The 15th full-length animated feature in Disney history, Lady and the Tramp was theatrically released on June 22, 1955. It is based on Ward Greene’s short story “Happy Dan, The Whistling Dog” and is 75 minutes in length.
The film commences with the Dear couple exchanging presents on a snowy Christmas morning. Darling, the wife, quickly falls in love with the puppy given to her by her husband, Jim, and after some minor difficulties on Christmas night, that puppy, Lady, becomes the Dears’ most prized possession.
Life for the clan chugs along well until the situation slowly deteriorates for Lady. You see, Darling is about to give birth, and Lady is scared that she will be forgotten.
As it turns out, the Dears still love Lady very much. This affection is, unfortunately, not shared by the house sitter, Aunt Sarah, who sees the dog as a nuisance. Sarah muzzles Lady, but the dog escapes and enjoys an evening on the town with another canine, the Tramp. While out, the duo engages in the ultimate romantic activity: eating a spaghetti dinner against the backdrop of instrumental music.
Lady and the Tramp appear to be in love despite decidedly different lifestyles and vocal opposition from Lady’s friends Trusty the bloodhound and Jock the Scottish terrier. Is the Tramp setting Lady up for heartbreak, or does he truly love her and have her best interests in mind?
Perspective and Villains
The story is told from a dog’s point of view. Especially in the first half of the movie, the faces of the Dears are rarely shown, and much of the dialogue concerns how humans impact dogs.
On a related note, there are no true villains in the film. Although Aunt Sarah is probably the film’s most unlikeable character because of her angry demeanor towards Lady, she doesn’t do anything outlandish per se. To me, Sarah’s actions are mainly infuriating because the film focuses on Lady. I feel the same way about other humans in the film such as the dog pound workers.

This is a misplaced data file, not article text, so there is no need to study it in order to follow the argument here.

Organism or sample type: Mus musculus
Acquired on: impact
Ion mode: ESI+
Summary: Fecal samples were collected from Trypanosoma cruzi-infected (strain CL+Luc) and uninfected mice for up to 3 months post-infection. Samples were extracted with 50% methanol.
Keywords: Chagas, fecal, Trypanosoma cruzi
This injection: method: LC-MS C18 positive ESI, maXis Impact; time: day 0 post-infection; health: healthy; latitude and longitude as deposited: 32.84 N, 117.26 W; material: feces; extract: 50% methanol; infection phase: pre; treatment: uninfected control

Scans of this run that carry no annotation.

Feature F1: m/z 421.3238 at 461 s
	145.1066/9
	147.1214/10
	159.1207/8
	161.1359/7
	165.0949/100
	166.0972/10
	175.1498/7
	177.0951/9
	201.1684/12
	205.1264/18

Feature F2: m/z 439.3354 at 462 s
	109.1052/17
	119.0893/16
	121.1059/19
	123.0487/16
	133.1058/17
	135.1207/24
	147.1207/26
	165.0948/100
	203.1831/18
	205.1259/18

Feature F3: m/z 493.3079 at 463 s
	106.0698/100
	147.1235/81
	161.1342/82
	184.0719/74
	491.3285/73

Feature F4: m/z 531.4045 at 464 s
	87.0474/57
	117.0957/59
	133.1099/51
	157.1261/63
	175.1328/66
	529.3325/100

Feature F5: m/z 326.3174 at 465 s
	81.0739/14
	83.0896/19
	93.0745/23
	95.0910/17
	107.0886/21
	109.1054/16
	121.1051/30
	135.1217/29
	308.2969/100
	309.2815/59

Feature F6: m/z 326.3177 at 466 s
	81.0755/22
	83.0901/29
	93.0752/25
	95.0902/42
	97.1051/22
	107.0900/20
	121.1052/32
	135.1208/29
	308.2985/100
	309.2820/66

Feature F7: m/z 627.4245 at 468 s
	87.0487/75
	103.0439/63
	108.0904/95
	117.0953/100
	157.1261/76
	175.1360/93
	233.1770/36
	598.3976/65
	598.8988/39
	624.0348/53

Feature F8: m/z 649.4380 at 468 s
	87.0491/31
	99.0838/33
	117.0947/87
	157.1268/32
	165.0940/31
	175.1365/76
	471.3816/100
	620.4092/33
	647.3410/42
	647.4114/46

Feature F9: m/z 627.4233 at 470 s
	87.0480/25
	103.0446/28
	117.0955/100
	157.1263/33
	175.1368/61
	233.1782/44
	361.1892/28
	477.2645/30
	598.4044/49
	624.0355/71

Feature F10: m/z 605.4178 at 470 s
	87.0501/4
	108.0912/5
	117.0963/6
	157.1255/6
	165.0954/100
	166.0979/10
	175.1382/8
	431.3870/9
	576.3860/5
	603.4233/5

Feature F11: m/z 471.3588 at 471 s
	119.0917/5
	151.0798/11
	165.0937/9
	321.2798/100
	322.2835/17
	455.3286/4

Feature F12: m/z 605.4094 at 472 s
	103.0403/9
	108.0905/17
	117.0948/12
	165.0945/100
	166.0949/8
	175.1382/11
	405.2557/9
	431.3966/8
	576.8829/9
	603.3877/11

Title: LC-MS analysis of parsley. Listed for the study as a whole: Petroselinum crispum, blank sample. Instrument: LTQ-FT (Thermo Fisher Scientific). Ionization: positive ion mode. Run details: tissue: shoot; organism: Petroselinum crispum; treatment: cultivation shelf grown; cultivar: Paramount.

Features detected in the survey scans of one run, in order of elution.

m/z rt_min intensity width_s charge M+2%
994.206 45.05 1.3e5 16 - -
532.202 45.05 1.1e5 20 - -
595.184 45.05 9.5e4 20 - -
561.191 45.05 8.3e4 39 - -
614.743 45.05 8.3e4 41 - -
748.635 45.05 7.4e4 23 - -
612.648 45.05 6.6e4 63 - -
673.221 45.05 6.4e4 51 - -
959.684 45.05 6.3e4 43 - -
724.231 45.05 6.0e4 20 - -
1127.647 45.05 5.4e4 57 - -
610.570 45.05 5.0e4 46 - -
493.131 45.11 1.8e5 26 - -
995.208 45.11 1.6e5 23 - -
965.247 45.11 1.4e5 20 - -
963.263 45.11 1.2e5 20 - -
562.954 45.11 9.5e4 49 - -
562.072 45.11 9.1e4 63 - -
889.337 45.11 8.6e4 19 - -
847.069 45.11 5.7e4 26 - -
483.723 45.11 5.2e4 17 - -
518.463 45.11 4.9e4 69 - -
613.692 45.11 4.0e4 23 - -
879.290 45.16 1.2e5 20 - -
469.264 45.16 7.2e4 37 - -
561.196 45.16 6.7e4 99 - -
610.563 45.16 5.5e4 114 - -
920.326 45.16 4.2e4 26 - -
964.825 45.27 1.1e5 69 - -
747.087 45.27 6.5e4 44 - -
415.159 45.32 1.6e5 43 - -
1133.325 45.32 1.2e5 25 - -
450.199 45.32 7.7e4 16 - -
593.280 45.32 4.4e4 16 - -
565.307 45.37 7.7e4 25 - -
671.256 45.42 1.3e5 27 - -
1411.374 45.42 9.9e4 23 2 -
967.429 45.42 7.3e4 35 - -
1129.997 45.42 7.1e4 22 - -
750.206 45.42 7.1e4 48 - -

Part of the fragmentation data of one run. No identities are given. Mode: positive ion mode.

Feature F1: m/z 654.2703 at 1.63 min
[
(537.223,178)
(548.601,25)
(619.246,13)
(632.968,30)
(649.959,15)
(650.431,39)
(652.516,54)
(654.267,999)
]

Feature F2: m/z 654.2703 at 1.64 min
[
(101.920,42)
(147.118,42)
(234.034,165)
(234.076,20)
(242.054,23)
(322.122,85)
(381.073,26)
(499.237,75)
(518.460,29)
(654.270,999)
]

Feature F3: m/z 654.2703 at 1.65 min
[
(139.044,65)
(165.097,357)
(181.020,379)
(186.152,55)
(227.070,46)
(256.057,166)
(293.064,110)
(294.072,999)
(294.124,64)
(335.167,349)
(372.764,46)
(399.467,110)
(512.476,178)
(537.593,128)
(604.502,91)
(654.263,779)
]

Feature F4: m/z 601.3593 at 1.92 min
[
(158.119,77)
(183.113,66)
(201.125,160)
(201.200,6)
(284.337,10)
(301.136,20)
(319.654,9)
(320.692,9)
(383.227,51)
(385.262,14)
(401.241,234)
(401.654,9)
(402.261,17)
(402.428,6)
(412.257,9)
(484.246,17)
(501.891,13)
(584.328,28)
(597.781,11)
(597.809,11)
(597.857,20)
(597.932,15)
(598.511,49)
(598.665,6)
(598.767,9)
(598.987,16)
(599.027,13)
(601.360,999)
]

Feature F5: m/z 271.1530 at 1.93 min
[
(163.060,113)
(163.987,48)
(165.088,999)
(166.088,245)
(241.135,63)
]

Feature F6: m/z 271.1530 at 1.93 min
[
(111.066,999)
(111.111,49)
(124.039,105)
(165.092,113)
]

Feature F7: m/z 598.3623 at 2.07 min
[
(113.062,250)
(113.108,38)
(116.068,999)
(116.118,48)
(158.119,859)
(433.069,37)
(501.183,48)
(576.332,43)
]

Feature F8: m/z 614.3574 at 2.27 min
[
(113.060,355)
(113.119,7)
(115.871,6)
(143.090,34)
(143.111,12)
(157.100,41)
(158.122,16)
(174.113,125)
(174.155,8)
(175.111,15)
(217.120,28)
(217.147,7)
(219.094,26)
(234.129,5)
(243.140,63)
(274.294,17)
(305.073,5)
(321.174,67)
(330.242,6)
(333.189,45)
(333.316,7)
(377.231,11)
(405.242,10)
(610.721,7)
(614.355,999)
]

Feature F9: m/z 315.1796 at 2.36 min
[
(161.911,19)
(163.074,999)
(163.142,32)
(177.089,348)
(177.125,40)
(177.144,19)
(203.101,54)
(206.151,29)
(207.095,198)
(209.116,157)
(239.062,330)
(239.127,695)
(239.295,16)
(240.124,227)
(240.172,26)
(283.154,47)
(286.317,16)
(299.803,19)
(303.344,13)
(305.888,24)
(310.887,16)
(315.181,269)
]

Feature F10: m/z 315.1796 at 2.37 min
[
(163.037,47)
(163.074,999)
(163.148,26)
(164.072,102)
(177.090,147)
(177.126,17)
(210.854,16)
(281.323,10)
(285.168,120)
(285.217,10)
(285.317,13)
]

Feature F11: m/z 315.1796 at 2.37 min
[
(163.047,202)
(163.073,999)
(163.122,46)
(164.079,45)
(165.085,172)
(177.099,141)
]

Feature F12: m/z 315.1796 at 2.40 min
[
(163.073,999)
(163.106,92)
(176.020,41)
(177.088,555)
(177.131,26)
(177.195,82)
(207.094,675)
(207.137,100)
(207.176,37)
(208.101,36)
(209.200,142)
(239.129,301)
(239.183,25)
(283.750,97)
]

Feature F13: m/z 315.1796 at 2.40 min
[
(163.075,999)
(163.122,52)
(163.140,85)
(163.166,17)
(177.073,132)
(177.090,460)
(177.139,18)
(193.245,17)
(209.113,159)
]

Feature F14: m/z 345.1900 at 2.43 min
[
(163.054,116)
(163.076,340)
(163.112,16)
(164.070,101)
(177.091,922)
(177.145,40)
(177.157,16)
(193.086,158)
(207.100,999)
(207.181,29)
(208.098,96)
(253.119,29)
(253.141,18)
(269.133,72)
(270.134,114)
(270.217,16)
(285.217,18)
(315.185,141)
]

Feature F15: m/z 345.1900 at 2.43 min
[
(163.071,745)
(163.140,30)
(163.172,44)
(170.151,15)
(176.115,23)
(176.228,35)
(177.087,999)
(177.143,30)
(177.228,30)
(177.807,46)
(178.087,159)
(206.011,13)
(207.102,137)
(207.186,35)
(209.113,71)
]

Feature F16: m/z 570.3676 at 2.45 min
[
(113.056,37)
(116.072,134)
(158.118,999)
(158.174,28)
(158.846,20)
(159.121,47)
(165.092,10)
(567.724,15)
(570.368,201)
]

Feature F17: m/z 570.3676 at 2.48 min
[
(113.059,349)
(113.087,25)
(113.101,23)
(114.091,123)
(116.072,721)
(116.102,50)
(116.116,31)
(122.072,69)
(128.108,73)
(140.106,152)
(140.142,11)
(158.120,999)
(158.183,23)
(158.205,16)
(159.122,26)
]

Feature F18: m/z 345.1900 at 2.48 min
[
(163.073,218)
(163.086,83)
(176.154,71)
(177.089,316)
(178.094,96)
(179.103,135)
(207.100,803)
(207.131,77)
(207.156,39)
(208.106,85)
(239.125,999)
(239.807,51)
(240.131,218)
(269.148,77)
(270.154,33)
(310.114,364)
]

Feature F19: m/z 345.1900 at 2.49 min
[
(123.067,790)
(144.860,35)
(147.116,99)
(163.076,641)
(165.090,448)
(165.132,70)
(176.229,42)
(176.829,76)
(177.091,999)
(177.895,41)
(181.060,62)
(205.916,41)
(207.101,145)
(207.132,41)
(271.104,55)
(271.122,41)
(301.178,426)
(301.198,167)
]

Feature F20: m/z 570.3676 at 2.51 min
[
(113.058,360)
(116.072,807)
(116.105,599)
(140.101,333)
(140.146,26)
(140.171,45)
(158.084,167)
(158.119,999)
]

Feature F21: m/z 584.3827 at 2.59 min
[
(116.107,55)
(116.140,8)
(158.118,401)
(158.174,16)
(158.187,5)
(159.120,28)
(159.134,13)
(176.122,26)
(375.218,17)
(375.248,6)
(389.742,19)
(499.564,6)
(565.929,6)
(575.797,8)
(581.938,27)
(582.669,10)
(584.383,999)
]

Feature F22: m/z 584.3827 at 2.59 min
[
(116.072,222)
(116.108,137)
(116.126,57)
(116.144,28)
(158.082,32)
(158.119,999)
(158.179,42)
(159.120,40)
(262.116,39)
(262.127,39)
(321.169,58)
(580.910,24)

Though Lady and the Tramp emphasizes a canine perspective on the world, many of the film’s themes, including time, lifestyle differences, ideology, and redemption, are relatable to everyday life for humans.
In the early stages of the flick, Trusty says, “How time does fly!” in regards to Lady being six months old. It may just be me, but like Trusty, I am often caught off guard by the swift pace of life. It feels like I was in fourth grade just yesterday. Alas, that was in 1999.
The title characters lead vastly different lifestyles before meeting. Whereas Lady is cared for in a well-to-do household, the Tramp has to pursue food and shelter on the run; Lady has her own bowl and is treated to doughnuts from the breakfast table, while the Tramp begs for bones and quenches his thirst from public fountains.
It goes without saying that people disagree on politics and the state of life. These ideological differences are paralleled in the film through the Tramp’s debate with Trusty and Jock over whether humans really love dogs. Here, Jock derides the Tramp’s negative viewpoints, calling them “radical.”